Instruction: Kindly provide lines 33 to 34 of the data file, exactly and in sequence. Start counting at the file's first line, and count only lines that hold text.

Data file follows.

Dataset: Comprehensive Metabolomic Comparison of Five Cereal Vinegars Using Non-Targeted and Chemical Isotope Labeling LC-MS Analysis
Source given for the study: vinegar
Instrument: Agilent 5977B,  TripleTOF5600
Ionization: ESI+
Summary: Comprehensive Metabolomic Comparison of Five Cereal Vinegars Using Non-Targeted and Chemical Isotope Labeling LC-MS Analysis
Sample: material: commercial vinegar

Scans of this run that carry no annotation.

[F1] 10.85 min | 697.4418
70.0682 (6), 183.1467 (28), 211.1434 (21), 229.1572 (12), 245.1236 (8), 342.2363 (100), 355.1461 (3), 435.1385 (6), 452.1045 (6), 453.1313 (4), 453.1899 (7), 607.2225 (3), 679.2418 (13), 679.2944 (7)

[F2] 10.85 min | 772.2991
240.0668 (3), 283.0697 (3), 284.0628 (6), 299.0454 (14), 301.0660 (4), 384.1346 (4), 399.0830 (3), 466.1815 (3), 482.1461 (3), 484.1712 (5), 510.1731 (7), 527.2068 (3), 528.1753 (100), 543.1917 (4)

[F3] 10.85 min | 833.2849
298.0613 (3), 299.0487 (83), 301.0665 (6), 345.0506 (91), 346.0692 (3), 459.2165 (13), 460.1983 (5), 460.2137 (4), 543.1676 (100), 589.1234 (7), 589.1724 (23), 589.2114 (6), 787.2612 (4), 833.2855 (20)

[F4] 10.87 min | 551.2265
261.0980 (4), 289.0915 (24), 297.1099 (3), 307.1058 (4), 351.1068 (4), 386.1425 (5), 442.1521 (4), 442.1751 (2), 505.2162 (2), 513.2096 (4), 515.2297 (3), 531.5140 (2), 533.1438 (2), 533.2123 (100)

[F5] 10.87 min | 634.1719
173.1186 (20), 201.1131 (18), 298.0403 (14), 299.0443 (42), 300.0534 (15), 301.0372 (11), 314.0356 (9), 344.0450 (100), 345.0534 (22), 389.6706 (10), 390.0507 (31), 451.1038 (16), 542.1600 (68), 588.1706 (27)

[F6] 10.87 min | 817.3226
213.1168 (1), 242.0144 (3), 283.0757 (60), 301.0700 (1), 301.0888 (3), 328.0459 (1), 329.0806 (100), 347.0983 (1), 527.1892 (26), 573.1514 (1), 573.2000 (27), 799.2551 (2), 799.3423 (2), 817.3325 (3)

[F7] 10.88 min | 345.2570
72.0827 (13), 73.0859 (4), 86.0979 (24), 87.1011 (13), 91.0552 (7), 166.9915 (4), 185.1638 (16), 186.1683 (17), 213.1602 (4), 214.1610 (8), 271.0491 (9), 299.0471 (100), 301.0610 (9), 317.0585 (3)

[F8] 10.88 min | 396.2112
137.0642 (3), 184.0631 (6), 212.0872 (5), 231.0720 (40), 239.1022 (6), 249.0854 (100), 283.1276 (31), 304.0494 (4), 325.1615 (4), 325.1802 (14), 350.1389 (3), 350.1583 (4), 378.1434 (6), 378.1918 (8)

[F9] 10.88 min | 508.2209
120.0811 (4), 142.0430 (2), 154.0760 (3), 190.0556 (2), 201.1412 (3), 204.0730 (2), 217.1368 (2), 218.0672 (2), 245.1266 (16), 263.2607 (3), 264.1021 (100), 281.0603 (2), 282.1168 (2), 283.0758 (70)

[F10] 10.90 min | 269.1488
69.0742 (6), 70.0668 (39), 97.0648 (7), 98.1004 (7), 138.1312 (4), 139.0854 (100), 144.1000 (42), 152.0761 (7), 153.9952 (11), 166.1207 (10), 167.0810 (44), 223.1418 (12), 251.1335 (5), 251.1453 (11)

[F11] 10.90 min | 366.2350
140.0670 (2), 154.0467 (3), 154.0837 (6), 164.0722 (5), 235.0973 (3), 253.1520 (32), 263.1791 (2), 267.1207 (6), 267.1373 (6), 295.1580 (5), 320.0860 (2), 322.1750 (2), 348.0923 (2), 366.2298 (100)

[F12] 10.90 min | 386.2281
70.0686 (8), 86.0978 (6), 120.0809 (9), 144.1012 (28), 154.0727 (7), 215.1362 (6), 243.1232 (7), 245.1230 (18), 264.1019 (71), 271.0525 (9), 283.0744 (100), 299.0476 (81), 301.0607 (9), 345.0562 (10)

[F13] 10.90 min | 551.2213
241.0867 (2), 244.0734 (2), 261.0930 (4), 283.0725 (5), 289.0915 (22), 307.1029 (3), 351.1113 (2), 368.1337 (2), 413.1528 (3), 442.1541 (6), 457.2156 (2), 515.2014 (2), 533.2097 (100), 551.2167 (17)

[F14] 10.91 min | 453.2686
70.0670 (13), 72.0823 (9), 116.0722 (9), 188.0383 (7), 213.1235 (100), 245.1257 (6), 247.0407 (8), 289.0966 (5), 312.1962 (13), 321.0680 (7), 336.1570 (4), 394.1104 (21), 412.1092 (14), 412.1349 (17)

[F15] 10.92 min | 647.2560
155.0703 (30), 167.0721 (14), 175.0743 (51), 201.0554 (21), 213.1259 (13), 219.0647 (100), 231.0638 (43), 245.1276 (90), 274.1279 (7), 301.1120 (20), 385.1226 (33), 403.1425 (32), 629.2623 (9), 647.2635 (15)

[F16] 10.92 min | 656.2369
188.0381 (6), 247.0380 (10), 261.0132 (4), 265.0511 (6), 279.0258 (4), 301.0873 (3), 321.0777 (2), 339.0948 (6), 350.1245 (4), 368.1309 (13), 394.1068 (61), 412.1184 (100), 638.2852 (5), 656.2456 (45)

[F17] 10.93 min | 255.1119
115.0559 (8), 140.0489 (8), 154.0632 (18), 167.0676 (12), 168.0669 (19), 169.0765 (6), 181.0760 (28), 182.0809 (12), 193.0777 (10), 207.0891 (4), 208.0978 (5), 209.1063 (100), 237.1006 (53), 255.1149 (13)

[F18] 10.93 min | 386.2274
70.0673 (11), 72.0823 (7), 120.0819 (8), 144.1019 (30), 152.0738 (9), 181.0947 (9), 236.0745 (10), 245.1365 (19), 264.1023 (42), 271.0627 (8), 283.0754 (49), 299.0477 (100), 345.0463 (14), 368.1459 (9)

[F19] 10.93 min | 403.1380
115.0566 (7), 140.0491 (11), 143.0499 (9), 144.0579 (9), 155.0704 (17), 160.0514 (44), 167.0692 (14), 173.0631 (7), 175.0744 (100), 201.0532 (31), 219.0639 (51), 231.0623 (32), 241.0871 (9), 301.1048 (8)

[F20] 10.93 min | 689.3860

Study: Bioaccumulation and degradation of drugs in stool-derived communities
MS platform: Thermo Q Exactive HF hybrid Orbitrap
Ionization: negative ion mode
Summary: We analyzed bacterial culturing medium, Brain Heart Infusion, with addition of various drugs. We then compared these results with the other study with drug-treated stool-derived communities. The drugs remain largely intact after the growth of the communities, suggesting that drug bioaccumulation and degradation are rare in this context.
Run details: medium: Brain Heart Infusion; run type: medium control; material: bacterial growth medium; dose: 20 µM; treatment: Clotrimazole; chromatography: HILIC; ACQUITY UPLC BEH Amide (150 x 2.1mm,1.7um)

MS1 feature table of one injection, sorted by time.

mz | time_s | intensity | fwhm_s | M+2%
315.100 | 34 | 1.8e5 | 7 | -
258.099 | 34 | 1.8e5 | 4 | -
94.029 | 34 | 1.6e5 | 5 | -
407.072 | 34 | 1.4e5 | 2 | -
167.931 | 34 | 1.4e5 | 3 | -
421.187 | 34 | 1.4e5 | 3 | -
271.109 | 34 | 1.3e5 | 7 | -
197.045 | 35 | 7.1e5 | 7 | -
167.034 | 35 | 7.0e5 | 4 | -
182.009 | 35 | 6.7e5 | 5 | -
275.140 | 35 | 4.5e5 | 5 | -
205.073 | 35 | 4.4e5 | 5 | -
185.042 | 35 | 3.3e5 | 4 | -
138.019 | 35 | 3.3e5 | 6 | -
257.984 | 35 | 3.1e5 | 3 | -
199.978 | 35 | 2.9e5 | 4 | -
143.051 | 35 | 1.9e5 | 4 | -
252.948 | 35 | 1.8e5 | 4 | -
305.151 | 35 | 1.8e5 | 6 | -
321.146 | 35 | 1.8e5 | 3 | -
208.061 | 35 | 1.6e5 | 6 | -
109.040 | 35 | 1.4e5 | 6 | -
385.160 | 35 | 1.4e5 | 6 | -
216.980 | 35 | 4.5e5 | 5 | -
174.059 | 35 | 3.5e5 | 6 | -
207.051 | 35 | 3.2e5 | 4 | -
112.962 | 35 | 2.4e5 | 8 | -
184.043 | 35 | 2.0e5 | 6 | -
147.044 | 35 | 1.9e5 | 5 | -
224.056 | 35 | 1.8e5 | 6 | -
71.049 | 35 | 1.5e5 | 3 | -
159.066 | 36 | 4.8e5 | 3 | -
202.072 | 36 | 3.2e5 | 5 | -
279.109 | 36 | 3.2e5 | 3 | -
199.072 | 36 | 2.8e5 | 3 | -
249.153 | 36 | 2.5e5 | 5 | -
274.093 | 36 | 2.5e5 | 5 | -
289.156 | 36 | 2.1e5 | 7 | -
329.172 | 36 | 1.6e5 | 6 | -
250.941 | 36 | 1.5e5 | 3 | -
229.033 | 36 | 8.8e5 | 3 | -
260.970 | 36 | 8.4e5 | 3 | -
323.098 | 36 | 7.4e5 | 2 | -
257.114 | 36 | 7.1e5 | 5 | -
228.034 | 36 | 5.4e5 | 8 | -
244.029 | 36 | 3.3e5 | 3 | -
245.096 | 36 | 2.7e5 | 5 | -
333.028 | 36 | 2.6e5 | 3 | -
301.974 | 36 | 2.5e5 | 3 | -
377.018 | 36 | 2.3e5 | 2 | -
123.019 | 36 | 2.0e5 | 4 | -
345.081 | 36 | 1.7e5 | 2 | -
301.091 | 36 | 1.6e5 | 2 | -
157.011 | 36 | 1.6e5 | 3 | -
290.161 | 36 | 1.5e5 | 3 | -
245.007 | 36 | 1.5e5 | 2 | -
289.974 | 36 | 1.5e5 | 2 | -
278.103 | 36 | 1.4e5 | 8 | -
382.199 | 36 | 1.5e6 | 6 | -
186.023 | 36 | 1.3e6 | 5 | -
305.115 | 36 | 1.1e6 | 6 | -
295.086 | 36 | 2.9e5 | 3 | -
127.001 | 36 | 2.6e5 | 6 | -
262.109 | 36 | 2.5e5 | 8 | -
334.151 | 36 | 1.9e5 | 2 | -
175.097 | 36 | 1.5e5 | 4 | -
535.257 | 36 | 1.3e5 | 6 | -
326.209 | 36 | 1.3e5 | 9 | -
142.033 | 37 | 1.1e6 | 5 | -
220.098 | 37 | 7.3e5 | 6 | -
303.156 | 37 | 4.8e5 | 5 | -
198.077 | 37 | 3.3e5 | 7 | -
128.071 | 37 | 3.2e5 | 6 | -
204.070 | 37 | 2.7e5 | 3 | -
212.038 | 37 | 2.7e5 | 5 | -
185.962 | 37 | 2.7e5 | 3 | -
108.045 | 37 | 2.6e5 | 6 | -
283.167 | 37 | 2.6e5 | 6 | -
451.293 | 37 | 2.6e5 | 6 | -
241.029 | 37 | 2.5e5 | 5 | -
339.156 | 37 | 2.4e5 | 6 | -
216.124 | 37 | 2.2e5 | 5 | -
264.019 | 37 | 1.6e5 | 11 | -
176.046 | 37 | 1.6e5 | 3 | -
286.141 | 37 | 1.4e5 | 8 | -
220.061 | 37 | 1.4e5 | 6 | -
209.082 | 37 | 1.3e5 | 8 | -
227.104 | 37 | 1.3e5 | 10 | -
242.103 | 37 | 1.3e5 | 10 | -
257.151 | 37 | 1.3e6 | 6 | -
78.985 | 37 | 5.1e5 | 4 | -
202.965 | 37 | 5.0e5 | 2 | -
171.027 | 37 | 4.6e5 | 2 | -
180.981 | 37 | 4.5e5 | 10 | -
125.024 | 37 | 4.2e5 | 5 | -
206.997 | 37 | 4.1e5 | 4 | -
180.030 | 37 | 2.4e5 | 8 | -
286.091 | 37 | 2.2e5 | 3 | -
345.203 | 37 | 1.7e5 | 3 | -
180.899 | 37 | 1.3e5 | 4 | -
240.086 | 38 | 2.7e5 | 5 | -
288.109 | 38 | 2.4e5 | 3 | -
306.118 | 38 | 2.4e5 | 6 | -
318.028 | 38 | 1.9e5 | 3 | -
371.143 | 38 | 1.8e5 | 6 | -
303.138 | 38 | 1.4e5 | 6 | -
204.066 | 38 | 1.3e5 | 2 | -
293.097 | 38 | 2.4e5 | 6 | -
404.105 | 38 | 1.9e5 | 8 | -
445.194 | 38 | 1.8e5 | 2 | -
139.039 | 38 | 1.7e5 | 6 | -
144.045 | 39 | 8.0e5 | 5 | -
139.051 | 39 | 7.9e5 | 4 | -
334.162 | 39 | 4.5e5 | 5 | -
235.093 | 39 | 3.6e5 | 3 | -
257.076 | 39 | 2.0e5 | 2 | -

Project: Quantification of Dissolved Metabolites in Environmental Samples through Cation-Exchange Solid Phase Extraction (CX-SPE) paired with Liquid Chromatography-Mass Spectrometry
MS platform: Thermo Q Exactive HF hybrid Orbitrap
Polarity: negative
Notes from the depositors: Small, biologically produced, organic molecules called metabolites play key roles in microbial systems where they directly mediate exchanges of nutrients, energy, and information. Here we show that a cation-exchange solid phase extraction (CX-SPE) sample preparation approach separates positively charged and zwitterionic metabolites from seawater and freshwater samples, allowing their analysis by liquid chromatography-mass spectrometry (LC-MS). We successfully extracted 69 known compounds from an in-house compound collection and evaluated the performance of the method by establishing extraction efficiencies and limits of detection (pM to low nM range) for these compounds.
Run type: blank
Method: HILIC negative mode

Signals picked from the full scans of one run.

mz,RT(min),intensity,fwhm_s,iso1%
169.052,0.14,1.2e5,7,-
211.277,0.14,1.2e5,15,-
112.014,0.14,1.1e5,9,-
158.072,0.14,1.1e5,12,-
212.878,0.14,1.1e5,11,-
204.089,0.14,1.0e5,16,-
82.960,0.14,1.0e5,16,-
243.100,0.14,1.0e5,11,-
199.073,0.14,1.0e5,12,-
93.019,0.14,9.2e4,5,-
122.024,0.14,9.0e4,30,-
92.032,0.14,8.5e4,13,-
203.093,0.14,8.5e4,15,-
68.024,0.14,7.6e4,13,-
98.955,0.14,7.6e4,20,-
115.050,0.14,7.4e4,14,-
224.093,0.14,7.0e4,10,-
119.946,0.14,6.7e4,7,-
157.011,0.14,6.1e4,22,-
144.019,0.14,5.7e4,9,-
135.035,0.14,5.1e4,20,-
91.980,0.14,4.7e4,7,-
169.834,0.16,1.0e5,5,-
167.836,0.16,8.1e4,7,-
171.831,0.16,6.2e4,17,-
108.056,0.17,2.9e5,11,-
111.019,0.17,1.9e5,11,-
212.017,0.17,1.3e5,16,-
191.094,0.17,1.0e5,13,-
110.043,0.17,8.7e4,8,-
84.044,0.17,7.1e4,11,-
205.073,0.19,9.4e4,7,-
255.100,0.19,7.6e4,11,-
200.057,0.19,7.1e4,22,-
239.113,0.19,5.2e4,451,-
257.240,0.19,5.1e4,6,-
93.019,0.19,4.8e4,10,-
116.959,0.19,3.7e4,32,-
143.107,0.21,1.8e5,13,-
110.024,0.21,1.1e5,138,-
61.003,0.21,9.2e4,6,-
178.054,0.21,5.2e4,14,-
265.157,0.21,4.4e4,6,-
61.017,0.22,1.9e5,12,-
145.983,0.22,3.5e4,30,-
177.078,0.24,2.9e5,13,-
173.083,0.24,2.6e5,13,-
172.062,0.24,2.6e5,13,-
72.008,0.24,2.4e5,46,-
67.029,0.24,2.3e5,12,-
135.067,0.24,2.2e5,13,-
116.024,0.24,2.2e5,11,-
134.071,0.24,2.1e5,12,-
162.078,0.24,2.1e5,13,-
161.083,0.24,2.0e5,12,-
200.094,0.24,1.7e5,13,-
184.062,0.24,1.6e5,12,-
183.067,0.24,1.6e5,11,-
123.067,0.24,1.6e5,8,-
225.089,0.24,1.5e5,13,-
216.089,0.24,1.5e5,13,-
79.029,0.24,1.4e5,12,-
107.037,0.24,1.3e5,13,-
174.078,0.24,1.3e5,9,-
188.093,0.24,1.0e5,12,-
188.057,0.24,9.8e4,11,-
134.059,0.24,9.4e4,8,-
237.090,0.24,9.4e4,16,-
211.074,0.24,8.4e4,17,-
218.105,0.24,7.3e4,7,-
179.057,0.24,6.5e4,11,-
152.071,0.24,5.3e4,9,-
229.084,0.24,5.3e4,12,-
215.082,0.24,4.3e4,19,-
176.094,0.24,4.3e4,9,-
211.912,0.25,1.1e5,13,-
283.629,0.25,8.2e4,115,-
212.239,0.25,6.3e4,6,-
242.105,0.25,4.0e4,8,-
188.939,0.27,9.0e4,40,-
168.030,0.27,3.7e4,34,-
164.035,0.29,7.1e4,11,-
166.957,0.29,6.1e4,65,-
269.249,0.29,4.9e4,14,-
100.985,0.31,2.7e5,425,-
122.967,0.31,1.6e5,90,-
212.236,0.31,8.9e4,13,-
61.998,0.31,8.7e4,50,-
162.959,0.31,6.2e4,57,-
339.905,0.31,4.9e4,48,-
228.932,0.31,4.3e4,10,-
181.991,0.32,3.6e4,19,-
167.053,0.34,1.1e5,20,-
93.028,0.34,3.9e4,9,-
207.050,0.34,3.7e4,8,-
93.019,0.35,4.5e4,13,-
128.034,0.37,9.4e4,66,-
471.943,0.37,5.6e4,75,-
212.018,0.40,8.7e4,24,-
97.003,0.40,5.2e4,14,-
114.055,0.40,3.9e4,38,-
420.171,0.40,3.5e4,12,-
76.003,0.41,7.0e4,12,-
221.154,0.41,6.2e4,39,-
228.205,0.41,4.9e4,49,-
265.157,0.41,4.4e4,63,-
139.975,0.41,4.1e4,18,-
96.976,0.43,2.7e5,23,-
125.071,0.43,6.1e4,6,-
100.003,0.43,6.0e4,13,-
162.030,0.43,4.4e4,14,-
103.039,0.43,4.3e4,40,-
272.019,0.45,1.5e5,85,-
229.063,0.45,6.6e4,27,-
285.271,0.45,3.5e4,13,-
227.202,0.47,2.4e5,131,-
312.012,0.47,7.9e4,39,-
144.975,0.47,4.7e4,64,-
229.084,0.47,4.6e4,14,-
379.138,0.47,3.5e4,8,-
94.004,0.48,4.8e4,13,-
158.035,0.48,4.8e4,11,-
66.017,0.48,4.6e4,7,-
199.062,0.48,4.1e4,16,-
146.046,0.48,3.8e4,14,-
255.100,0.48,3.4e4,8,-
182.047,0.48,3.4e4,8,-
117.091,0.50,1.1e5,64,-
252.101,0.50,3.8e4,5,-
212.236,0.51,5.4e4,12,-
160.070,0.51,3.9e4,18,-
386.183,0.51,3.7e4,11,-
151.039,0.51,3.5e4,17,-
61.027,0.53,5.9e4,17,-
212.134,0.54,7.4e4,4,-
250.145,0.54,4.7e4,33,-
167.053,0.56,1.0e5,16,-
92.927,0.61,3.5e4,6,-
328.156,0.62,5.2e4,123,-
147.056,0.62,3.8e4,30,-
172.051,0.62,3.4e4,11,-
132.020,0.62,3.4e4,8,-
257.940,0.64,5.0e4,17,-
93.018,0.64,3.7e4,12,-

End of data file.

241.0867 (2), 244.0734 (2), 261.0930 (4), 283.0725 (5), 289.0915 (22), 307.1029 (3), 351.1113 (2), 368.1337 (2), 413.1528 (3), 442.1541 (6), 457.2156 (2), 515.2014 (2), 533.2097 (100), 551.2167 (17)

[F14] 10.91 min | 453.2686